With cut in defence budget, China’s focus on modernising military
The budget for the world’s second largest military will grow at the slowest rate in six years, with the Chinese government on Saturday pegging the hike at 7.6% as it pushes a modernisation plan that will cut troop levels.world Updated: Mar 05, 2016 15:53 IST
The budget for the world’s second largest military will grow at the slowest rate in six years, with the Chinese government on Saturday pegging the hike at 7.6% as it pushes a modernisation plan that will cut troop levels.
In real terms, the defence budget for 2016 will be 954.354 Yuan or about $147 billion, less than the expected $150 billion, largely because of the devaluation of the Chinese currency in the past one year. In 2015, the increase was 10.1%.
The finance ministry submitted the budget proposals to the National People’s Congress (NPC) or annual parliament on Saturday, with the reduced hike in military spending said to be in line with China’s economic slowdown.
“We will support efforts to deepen the reform of national defence and the armed forces and strengthen the military in all respects so that it’s more revolutionary, modern and standardised. We will promote integrated development of the economy and national defence,” the finance ministry said.
In his work report, Premier Li Keqiang said: “We will strengthen in a coordinated way military preparedness in all fronts and for all scenarios and work meticulously to ensure combat readiness and border, coastal and air defence control.”
President Xi Jinping announced in September that he would cut the strength of the armed forces by 300,000 personnel to make it leaner and more efficient. As the head of China’s Central Military Commission (CMC), Xi is supervising an overhaul of the armed forces from a Soviet-style military to a more modern force.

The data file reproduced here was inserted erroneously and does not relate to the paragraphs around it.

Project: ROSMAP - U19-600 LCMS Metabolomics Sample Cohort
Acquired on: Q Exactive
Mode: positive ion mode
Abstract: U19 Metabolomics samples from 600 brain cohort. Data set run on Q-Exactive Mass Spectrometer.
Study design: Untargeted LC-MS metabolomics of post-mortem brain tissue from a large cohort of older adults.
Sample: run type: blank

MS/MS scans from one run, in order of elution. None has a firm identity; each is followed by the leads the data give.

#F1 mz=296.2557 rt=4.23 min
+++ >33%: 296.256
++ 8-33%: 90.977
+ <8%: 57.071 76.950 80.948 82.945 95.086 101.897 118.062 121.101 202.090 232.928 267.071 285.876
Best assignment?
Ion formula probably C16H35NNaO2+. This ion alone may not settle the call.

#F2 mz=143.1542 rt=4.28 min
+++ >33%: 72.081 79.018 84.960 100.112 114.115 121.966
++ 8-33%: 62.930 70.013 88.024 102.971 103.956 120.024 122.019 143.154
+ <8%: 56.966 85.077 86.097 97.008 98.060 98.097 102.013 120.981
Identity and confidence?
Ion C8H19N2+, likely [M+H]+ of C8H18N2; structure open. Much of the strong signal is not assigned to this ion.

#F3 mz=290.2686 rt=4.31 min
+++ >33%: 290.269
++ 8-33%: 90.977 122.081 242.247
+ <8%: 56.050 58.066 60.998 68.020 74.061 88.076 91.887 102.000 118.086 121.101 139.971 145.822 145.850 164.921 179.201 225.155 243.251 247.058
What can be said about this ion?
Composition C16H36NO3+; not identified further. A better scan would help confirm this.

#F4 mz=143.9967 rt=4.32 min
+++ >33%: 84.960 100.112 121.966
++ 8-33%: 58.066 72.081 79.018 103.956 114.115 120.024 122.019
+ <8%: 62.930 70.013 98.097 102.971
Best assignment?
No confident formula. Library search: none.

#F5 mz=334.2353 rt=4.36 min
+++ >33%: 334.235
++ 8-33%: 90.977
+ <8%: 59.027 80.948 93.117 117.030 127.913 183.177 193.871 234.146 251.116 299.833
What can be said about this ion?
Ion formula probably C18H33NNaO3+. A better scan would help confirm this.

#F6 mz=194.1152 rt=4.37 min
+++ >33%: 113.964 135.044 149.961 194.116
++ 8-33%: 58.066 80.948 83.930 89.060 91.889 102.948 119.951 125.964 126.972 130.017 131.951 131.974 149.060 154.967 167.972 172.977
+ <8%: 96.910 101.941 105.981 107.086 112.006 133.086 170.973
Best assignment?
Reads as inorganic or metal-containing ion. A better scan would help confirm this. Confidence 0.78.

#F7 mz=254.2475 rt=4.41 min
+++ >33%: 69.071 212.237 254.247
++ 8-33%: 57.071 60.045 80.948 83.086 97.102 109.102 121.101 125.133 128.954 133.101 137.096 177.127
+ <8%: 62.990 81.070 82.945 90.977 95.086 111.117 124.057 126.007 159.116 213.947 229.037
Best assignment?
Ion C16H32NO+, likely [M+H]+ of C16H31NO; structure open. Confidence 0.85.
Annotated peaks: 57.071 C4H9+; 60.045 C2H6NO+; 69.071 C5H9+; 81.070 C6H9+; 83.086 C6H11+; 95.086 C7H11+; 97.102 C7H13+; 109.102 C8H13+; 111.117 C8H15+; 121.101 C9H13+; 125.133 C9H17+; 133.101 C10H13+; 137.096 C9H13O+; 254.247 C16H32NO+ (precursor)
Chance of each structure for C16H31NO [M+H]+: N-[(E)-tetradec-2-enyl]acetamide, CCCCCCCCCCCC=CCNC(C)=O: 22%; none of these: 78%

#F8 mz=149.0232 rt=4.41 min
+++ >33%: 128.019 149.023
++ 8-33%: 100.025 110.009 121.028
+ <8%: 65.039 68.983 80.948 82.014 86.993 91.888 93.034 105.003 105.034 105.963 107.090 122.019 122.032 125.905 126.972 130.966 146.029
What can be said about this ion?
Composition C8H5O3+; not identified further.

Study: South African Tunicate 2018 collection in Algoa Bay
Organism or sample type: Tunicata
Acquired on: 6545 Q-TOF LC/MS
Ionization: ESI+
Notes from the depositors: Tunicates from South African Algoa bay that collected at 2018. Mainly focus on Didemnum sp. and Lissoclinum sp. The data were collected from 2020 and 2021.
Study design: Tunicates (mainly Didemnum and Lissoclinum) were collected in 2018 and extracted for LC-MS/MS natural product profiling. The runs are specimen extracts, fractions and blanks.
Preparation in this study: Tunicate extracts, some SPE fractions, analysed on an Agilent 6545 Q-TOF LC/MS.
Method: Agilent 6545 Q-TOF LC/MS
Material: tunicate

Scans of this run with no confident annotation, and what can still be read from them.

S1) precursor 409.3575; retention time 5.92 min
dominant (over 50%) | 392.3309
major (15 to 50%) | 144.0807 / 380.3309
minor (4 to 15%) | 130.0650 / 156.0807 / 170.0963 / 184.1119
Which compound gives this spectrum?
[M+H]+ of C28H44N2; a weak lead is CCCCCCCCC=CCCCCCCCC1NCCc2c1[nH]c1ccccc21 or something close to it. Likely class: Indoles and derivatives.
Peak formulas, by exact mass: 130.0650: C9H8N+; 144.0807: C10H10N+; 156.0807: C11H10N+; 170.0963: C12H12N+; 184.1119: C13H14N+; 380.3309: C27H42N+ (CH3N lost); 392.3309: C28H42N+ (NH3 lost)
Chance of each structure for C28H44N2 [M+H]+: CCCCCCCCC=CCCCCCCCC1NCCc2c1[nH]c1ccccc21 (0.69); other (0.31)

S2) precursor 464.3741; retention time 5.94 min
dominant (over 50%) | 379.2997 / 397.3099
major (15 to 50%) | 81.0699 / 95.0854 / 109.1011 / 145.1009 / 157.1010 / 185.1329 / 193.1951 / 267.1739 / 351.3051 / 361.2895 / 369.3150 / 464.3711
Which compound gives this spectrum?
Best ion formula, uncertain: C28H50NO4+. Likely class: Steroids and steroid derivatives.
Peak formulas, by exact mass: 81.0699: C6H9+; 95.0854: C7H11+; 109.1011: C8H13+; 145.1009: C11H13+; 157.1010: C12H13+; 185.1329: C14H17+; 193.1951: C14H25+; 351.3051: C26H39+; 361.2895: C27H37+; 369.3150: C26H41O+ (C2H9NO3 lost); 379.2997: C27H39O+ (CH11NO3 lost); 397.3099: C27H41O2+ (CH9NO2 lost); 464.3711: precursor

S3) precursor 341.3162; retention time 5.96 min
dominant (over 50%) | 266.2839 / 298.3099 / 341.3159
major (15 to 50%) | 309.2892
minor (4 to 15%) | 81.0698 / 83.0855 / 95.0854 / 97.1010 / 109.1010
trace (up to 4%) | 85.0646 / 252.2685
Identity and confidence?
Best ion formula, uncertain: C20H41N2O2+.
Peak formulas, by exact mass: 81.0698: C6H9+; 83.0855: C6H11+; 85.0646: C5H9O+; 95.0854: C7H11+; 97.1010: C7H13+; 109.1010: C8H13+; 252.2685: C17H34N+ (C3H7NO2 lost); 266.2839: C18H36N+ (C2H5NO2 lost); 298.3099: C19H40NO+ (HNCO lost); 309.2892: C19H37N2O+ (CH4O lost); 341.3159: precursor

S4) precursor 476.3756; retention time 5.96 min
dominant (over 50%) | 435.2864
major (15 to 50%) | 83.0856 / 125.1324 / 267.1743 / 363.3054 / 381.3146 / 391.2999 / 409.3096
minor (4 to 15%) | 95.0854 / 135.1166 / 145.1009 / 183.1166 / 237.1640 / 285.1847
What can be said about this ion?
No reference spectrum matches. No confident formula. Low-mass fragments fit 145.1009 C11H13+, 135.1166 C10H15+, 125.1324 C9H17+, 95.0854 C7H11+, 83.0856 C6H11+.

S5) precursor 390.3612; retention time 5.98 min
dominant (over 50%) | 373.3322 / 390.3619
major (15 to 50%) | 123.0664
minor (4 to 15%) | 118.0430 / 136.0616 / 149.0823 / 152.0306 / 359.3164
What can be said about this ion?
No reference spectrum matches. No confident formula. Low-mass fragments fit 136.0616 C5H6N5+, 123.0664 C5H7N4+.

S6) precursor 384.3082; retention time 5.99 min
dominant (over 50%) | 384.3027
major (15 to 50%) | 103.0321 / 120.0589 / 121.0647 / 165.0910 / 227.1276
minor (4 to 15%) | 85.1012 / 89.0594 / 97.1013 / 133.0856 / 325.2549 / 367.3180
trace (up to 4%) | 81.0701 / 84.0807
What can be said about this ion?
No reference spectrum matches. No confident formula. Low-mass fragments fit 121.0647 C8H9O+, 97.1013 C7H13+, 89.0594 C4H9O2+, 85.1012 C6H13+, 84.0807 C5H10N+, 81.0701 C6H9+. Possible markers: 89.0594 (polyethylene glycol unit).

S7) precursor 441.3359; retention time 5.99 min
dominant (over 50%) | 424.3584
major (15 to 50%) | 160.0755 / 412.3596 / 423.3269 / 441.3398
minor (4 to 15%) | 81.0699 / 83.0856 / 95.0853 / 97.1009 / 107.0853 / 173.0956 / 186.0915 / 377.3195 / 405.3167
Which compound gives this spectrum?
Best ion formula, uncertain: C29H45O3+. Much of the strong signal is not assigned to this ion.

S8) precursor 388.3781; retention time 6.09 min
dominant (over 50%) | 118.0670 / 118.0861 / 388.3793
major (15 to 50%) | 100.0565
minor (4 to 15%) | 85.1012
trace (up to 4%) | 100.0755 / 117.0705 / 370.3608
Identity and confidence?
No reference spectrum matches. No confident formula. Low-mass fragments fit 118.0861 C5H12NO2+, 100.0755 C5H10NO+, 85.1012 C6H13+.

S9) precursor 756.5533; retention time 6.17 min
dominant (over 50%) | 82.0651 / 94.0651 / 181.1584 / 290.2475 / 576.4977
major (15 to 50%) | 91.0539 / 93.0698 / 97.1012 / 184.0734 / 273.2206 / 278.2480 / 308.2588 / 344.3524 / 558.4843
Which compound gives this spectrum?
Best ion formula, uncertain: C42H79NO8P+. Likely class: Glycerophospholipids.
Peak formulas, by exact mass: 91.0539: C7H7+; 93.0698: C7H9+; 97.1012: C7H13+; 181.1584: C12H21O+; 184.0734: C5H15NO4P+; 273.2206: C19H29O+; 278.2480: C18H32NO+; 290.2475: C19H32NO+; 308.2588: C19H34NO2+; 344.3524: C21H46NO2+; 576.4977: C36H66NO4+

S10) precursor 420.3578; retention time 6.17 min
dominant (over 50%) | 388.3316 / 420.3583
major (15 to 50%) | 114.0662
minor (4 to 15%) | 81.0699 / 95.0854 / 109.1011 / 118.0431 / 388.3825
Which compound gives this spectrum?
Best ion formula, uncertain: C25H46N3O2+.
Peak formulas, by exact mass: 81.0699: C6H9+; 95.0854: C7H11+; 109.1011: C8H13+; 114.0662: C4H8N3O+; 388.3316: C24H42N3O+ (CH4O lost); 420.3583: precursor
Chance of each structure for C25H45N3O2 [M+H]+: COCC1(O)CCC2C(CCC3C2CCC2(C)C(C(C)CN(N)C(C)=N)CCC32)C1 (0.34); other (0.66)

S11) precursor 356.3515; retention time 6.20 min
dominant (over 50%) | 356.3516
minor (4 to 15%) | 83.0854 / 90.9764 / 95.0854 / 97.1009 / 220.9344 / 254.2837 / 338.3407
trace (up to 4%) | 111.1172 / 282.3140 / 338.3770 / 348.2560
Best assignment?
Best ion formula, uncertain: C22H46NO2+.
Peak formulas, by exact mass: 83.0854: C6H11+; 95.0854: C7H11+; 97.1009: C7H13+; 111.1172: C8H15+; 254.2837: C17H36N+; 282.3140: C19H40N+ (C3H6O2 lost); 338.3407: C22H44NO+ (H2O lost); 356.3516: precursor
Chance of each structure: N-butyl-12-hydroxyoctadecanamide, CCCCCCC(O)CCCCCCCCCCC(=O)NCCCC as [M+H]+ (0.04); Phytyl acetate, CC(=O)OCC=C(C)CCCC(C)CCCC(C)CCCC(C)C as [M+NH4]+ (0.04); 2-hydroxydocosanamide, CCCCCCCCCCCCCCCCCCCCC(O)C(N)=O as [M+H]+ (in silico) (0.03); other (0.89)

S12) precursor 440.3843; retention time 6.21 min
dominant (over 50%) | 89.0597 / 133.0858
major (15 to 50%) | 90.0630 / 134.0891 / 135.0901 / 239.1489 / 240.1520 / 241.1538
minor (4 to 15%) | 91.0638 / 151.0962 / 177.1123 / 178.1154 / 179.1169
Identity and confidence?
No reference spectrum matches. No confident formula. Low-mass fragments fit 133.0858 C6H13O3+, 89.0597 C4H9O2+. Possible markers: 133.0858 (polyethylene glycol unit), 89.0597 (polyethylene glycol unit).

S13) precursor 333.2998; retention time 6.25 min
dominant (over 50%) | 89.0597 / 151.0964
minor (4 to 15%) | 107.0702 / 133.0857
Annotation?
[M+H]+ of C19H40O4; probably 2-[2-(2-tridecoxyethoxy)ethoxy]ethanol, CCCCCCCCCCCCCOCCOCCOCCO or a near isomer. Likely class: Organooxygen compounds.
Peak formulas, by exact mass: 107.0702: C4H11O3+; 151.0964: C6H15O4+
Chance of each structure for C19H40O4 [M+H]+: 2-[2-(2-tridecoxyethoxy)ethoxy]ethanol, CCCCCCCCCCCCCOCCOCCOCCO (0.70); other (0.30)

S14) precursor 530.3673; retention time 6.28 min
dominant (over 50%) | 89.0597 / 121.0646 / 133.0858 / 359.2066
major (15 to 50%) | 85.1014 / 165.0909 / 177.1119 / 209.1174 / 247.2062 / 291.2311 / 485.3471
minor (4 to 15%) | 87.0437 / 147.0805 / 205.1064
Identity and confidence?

Xi’s anti-corruption campaign has claimed several former senior officers across the military spectrum.
The state media was quick to support the military budget cut.
“For many Chinese, the first response was a bit of disappointment. But we believe the decision has its reasons. The Chinese economy has been under grave downward pressure. GDP growth was 6.9% last year, the lowest in years. It makes sense that the budget matches economic growth,” the nationalistic Global Times newspaper said in an editorial.
“The Chinese government does not want to irritate other countries and trigger an arms race. Domestically, the government does not want to make its people anxious, as if major military conflicts are pending,” it added.